General Assembly: Statement by Ambassador Thoms at the Intergovernmental Negotiations on Security Council reform

23.04.2014


"Mr. Chairman,

I align myself with the statement delivered by Ambassador Mukerji on behalf of the G4 countries.

The Security Council and the General Assembly are two key organs, each with distinct roles and responsibilities. The global and complex challenges for peace and security that we face today require that these two bodies work hand in hand – that they reinforce each other, rather than compete.

Some proposals on how this can be better achieved are contained in section 5 of the non-paper submitted to us by the President of the General Assembly. I am confident that convergence on these steps can be reached once we finally embark on real, text-based negotiations.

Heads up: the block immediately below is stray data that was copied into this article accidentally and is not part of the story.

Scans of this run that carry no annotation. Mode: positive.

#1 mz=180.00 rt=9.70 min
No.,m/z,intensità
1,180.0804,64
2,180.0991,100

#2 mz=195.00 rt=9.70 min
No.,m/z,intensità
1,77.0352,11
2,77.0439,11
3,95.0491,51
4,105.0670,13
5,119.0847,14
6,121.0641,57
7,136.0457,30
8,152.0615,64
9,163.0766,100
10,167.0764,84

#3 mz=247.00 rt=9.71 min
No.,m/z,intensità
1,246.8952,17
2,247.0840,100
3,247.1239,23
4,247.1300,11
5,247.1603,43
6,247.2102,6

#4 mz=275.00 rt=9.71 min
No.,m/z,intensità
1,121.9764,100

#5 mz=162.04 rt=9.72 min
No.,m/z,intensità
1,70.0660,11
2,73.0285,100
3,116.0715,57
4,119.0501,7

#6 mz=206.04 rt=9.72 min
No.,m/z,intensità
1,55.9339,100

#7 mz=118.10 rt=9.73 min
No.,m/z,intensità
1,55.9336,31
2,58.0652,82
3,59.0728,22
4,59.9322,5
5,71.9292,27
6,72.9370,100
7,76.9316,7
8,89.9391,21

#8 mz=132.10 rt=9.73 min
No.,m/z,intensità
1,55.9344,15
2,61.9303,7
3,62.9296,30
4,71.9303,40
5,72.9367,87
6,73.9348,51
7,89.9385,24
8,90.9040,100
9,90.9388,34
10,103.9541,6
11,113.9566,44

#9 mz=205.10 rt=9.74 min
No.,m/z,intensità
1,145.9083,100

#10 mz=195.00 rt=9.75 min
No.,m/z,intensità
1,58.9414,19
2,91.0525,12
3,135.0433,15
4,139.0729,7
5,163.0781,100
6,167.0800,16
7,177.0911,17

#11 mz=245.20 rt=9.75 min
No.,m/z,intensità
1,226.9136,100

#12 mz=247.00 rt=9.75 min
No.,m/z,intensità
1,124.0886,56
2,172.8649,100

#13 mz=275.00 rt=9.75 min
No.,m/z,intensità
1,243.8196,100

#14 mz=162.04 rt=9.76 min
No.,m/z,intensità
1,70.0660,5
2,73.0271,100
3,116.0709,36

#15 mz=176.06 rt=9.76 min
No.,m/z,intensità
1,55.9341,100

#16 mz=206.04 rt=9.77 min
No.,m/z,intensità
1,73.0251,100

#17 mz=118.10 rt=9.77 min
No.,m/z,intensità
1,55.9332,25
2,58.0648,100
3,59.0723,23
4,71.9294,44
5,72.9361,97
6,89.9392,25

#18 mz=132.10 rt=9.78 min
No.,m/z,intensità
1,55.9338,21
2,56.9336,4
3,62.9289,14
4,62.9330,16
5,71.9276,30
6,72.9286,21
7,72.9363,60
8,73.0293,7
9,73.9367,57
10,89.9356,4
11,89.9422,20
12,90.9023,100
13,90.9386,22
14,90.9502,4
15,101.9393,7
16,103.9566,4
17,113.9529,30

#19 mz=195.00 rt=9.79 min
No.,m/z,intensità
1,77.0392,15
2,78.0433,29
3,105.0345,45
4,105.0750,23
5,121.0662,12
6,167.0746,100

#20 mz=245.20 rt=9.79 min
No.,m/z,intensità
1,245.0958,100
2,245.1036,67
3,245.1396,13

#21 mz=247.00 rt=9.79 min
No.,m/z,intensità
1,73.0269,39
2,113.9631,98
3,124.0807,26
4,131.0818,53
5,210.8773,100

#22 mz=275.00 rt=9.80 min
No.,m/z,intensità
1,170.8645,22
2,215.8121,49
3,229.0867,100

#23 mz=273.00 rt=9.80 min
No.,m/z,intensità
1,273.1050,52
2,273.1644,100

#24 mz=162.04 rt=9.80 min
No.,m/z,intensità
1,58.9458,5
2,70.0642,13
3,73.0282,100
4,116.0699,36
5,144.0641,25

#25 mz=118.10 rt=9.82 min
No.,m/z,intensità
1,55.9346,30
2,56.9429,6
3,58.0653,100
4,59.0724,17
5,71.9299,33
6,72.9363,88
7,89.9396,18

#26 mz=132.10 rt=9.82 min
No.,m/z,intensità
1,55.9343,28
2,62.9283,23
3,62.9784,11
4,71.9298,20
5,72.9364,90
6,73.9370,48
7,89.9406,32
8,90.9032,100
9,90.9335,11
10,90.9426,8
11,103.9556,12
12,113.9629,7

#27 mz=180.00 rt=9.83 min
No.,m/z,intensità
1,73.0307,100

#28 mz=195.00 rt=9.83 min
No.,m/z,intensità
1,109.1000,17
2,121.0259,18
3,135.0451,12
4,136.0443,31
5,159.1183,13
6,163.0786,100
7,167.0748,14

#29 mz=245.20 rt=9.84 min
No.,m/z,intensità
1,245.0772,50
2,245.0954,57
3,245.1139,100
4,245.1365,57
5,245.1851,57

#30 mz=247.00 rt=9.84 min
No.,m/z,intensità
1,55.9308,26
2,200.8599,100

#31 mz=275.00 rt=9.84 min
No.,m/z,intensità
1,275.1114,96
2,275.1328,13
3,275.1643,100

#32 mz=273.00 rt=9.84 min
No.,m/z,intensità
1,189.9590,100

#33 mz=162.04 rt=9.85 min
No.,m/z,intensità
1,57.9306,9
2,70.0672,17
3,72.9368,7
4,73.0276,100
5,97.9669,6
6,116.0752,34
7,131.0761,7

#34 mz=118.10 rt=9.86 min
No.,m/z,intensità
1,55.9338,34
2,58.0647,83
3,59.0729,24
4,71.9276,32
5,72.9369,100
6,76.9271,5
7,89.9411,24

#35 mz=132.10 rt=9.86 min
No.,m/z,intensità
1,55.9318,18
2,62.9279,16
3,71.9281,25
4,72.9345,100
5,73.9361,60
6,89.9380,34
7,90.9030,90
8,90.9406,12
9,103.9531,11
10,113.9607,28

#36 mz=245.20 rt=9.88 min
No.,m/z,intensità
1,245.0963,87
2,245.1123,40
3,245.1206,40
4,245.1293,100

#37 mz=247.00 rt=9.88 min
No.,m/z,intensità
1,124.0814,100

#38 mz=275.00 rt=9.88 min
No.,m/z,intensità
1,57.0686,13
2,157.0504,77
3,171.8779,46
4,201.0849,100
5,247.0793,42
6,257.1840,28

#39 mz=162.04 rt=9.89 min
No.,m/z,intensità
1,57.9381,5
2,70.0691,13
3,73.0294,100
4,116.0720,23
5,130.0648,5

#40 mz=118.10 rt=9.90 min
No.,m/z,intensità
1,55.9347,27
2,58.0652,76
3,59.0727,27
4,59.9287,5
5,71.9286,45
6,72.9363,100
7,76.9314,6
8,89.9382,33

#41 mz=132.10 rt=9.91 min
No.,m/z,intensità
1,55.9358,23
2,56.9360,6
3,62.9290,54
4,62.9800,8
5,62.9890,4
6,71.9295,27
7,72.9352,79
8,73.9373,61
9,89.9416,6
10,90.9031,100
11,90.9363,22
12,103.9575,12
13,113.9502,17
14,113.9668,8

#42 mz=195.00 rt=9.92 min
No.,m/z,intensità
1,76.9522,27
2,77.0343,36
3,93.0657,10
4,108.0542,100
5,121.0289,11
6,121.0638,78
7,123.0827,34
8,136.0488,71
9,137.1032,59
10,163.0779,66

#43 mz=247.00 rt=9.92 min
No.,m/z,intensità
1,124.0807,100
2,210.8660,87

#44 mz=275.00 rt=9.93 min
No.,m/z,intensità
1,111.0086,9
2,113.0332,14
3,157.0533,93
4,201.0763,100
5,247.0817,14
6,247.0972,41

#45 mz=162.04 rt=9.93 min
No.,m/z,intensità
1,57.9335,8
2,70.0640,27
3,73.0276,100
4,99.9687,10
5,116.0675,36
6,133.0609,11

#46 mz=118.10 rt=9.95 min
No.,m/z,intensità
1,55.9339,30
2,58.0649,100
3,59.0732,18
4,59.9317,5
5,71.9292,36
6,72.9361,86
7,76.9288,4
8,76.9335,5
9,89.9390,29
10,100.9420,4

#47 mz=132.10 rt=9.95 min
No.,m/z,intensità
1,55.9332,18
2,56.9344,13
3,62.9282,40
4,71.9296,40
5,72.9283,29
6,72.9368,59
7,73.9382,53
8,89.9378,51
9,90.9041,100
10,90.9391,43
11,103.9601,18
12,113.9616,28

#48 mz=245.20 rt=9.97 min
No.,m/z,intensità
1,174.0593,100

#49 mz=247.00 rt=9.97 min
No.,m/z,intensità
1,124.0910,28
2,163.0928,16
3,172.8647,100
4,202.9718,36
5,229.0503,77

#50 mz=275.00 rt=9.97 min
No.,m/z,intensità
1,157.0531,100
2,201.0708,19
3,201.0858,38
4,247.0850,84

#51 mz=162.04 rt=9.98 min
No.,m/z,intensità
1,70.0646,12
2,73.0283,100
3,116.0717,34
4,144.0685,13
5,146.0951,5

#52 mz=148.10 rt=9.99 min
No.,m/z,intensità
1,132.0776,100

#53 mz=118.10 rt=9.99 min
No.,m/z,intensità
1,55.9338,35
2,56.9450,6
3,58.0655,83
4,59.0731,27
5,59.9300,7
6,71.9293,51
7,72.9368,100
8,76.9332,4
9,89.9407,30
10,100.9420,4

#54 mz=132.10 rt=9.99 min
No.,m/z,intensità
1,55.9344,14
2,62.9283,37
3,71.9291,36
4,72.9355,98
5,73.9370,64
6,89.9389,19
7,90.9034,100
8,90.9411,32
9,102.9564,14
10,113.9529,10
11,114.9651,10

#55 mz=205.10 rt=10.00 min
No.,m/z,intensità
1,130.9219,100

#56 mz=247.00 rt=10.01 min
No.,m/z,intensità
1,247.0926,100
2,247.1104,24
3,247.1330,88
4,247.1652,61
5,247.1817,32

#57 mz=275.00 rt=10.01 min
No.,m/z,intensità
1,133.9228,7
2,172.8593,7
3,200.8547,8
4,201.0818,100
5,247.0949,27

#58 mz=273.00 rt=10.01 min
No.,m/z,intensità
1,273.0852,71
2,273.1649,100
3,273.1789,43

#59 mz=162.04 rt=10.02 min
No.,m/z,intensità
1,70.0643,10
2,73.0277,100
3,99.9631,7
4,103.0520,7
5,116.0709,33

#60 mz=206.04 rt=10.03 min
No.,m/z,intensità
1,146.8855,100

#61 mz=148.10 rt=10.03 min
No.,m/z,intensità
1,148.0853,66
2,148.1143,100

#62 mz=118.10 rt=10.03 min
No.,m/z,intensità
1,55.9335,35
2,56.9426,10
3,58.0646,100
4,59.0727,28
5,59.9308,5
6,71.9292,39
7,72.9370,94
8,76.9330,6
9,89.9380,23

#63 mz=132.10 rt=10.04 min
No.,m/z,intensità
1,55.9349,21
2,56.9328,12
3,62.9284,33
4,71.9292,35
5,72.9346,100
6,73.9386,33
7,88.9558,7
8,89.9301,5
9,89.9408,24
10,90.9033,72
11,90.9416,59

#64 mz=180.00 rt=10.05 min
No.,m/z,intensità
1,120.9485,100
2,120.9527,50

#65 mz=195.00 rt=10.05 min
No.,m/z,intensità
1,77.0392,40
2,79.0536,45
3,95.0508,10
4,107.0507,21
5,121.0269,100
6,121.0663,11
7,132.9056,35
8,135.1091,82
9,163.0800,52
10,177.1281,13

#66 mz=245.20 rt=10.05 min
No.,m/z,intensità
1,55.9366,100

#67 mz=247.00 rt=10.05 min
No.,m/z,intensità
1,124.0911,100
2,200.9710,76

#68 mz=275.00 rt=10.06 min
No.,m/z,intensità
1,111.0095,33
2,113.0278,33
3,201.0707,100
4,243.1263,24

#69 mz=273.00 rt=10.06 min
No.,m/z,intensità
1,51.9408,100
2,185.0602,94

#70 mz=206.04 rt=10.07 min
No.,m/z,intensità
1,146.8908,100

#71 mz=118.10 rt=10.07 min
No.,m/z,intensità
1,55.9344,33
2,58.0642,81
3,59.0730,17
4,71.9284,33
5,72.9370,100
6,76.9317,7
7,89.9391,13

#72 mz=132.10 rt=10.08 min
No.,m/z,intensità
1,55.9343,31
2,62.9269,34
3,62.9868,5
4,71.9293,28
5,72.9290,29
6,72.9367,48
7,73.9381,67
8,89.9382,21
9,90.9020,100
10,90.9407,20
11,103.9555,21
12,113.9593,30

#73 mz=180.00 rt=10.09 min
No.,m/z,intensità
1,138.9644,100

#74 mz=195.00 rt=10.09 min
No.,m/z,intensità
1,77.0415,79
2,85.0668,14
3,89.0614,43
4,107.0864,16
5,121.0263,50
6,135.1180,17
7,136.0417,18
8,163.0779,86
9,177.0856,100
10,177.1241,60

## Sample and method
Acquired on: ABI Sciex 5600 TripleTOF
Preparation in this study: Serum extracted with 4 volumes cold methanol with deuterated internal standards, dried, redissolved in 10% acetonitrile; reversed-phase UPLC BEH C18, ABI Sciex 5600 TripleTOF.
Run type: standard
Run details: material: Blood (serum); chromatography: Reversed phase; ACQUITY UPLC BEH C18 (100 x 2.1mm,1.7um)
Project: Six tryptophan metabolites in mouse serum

Mr. Chairman,

I would be amiss if I were not to highlight the central role of the General Assembly when it comes to the process of Security Council reform. The UN Charter, as we all know, is clear: Any Charter amendment would require a two-thirds majority in the General Assembly. To come into effect, two thirds of the member states, including the current P5, would need to ratify the amendments. 

Nowhere in this process does the Charter mention “consensus”, “quasi-consensus”, “widest possible consensus” or any other such artificial majority requirements. So let us finally put this distractive discussion at rest - and focus on substance, not slogans.

Thank you."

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General Assembly: Statement by Ambassador Thoms at the Intergovernmental Negotiations on Security Council reform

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Reform of the United Nations

The United Nations is a product of its times: founded in the wake of the two disastrous world wars of the previous century. Its organs and modes of functioning reflect the political balances of power and peace-building moral concepts of that era.